Women in data: closing the data gap and convening equality groups in Asia
If we’re all working towards gender equality, shouldn’t we share and improve information? This question drove entrepreneur Jacqui Hocking to crowdsource and link equality communities in Asia, to minimise duplication and increase impact
Members of the Equality & Women's Empowerment Community in Singapore at a training event for women on technology tools. Photo: Jacqui Hocking
By Jacqui Hocking
Growing up as a filmmaker, I always thought that gender equality was only a major problem in the creative industry. It was (and still is) common for women to work for far less than their male counterparts in film. The men on Forbes’ list of top-paid male actors for 2013 made 2.5 times as much money as the top-paid female actors, there is a 5:1 ratio of men working in film to women and 77% of Oscar voters are male.
But as I stepped away from behind my film editing desk and into the world of entrepreneurship and business, I saw that gender equality was an issue facing every industry, at almost every level.
Only 13 of the largest 500 corporations in the world have female CEOs. The Asia-Pacific region alone loses more than US $40bn per year because of women’s limited access to employment, and $16-$30bn because of gender gaps in education.
Thanks to the UN's Sustainable Development Goals, gender equality is finally getting some serious attention. Goal no. 5 – to achieve gender equality and empower all women and girls – is a challenge that many people are trying to help solve.
You have to collect data if you are to know how to act on data.
I’m not a data scientist by any stretch of the imagination, but I’ve always been passionate about collaboration and open data. Thinking about gender equality, and the many who work on it, a question struck me: if we’re all working towards the same goal, shouldn’t we be sharing and improving the same information?
I decided to start working on collecting relevant data after reading about Melinda Gates trying to solve the gender equality data gap.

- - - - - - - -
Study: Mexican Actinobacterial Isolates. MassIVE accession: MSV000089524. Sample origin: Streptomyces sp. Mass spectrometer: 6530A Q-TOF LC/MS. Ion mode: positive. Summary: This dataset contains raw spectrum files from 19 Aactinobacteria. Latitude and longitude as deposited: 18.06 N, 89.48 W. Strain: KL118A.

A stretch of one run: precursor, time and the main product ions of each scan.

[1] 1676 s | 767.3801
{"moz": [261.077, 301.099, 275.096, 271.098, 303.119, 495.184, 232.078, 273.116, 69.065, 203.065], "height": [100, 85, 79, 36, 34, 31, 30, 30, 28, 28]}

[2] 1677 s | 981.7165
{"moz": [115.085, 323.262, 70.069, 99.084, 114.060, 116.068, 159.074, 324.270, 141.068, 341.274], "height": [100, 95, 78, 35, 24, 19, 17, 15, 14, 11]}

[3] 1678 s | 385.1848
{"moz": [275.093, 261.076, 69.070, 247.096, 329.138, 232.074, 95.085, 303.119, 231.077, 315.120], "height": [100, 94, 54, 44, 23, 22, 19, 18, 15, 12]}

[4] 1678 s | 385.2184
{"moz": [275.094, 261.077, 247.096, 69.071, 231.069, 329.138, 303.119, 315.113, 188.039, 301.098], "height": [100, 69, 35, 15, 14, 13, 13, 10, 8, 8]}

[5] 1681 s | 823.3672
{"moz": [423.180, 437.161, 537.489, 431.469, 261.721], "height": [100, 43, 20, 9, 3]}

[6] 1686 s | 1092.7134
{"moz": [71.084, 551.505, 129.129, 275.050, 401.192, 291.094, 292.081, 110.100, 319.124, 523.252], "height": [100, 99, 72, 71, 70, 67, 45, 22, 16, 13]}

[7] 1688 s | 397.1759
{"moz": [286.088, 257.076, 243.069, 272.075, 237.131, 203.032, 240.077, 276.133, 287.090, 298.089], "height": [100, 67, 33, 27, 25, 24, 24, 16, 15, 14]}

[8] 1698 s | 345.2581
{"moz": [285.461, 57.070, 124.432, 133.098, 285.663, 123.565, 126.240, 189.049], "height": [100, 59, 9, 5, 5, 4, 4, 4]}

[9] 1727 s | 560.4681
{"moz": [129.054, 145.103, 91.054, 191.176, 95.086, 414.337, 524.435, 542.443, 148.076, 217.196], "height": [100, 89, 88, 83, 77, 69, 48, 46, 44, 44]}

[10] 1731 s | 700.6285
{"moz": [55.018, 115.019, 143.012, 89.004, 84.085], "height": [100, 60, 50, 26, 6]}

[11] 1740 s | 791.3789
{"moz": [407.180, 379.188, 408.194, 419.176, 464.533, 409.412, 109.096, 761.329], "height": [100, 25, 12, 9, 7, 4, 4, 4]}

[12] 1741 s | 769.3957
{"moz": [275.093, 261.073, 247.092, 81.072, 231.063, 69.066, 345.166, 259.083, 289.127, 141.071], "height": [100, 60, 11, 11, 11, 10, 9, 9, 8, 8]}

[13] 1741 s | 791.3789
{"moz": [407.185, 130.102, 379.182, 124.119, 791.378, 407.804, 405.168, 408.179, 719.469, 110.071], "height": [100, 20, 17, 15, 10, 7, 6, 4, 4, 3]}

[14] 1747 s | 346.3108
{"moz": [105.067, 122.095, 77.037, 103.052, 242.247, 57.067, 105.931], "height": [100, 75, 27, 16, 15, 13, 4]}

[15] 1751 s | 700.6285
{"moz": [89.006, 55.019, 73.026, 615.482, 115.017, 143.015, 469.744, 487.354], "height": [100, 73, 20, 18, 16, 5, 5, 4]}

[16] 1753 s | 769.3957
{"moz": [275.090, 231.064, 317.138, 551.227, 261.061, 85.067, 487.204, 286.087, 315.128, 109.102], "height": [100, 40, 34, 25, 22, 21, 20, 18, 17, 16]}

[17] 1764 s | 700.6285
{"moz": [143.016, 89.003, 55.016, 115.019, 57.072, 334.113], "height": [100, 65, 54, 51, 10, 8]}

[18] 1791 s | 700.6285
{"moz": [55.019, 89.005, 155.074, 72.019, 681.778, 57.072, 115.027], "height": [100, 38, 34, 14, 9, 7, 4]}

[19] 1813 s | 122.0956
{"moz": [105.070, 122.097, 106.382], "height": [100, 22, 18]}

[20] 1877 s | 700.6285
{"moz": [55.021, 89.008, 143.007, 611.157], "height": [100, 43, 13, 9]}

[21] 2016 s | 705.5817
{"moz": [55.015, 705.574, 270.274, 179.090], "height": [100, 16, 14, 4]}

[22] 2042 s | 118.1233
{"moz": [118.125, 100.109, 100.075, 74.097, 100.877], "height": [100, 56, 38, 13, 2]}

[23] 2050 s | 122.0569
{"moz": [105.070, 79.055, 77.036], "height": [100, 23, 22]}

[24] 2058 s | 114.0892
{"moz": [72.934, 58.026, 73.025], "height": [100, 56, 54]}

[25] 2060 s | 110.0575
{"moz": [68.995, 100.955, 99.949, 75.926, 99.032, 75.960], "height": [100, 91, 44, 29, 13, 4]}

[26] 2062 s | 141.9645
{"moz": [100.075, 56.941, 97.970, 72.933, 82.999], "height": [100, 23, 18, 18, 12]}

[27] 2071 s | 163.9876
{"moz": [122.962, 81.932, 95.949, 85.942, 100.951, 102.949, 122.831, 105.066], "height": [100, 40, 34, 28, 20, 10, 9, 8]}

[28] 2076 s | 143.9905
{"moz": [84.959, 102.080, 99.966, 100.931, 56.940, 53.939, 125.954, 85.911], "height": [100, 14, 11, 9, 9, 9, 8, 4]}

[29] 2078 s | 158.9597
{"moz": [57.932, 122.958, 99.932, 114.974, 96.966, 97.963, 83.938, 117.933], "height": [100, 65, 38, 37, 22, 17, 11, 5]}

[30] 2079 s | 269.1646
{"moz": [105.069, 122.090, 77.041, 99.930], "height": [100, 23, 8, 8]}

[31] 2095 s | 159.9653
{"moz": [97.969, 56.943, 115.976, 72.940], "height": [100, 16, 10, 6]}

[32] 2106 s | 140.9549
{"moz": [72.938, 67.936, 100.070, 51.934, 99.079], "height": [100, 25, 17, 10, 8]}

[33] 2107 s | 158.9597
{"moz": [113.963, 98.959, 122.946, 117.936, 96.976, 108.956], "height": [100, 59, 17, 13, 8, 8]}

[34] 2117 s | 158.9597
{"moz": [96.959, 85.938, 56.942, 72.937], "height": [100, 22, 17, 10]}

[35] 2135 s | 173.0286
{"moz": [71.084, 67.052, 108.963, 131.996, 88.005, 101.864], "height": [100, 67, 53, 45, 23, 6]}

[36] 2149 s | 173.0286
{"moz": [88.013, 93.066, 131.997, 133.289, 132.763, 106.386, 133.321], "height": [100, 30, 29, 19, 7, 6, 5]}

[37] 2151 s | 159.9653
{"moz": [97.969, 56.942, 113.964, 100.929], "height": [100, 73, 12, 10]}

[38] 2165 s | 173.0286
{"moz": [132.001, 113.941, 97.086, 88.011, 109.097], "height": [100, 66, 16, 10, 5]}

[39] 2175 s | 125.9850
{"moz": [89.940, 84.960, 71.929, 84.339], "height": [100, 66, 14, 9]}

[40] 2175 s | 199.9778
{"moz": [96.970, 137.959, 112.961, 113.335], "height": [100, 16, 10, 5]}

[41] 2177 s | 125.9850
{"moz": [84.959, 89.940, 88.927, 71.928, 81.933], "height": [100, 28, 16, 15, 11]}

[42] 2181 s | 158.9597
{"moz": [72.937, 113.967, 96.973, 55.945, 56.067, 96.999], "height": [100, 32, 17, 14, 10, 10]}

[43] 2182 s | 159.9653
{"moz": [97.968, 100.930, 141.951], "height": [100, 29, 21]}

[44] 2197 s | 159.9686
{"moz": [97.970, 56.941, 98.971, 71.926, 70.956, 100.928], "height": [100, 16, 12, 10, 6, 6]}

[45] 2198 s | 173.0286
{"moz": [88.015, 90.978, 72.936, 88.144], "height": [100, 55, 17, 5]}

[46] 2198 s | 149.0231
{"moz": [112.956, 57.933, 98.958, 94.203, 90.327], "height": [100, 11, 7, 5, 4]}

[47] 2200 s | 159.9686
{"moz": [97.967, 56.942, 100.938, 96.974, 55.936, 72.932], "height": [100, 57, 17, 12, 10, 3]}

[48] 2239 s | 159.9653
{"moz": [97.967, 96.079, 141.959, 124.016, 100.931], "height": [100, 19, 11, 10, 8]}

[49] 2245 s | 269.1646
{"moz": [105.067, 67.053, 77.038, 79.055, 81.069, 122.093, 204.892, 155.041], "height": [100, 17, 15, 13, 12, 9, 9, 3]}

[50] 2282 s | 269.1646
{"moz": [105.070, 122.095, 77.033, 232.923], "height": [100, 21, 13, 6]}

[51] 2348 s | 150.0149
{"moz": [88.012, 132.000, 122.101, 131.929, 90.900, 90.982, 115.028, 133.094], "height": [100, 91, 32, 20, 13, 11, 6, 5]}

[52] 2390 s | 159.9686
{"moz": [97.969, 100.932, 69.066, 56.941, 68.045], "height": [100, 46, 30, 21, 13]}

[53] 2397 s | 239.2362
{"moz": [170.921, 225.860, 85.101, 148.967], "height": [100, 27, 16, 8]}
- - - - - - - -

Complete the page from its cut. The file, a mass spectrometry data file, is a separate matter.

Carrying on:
In order to be able to collect data, you must first identify the community that you can leverage to collect, build and share with. That’s how the Equality & Women's Empowerment Community (EWEC) started.
My plan was to crowdsource a list of all the various communities working on equality and women's empowerment in Asia and categorise them into different countries, so we could discover what could be learned from each.
Since starting, I’ve discovered many relevant initiatives such as Project Include, which is an open community working toward providing meaningful diversity and inclusion solutions. I've also discivered amazing infographics like this, which help people understand the issues.
Building the Equality & Women's Empowerment Community
EWEC is a website built very simply from the tool strikingly, and an Airtable spreadsheet. Using a simple form that’s embedded on the site, anyone can add their community organisation or use the filter tools to find an organisation in their region. It is now also being used to collect media, case studies and shared resources using the same form and spreadsheet tools, freely available with embedded Airtable sheets.
Because the data on the sheet is open, anyone has access to download the CSV file and instantly have the full list of organisations to collaborate with or articles to do their research.
Growing the knowledge base for gender equality in Asia
The next step will be to use EWEC to bring the women’s empowerment community together to link and empower more organisations and decide collectively the most important data sets to measure. Organisations like Female Founders, for example, are doing extensive research into female entrepreneurship in Singapore. While other organisations like Young Women’s Leadership Connection can share valuable information from their senior mentors and women from an executive level.
How crowdsourcing data and fostering collaboration can help other initiatives
Since launching the site, other women such as Aditi Amalean (founder of Urban Alive), approached me to create a similar site and resource to solve other SDGs, in particular the goal for sustainable cities and communities.
The idea is to create an open data culture around the SDGs, to share information and results, and therefore build solid frameworks to solve problems.
We can’t close the gender gap we all aspire to close unless we close first the data gap.
Drawing out lessons from network successes
I’m sure that once we start using our EWEC networks we will discover incredible solutions. For example, in Asia, the Philippines and Thailand both have comparatively high proportions of women among directors and chief executives, with 48% and 32% respectively. Compared to many other nations, this is incredible. We need to draw out why this is, and what the rest of South East Asia learn from this.
Why anyone can help close the data gap
What I've learned from crowdsourcing and linking the empowerment community is that you don’t need to be a data scientist or even a techy to help close the gender data gap.
The tools I used are free to use and very basic. Section 5.b of the SDGs state a target to: "Enhance the use of enabling technology, in particular information and communications technology, to promote the empowerment of women," so I hope this article has helped inspire someone to give Airtable sheets a try, and see what data they can start collecting for their local community.
Jacqui Hocking is a Visual Storyteller and Entrepreneur. Follow @JacquiHocking on Twitter._
To learn more about open data, and how you can make best use of it, why not take one of the ODI's online learning modules?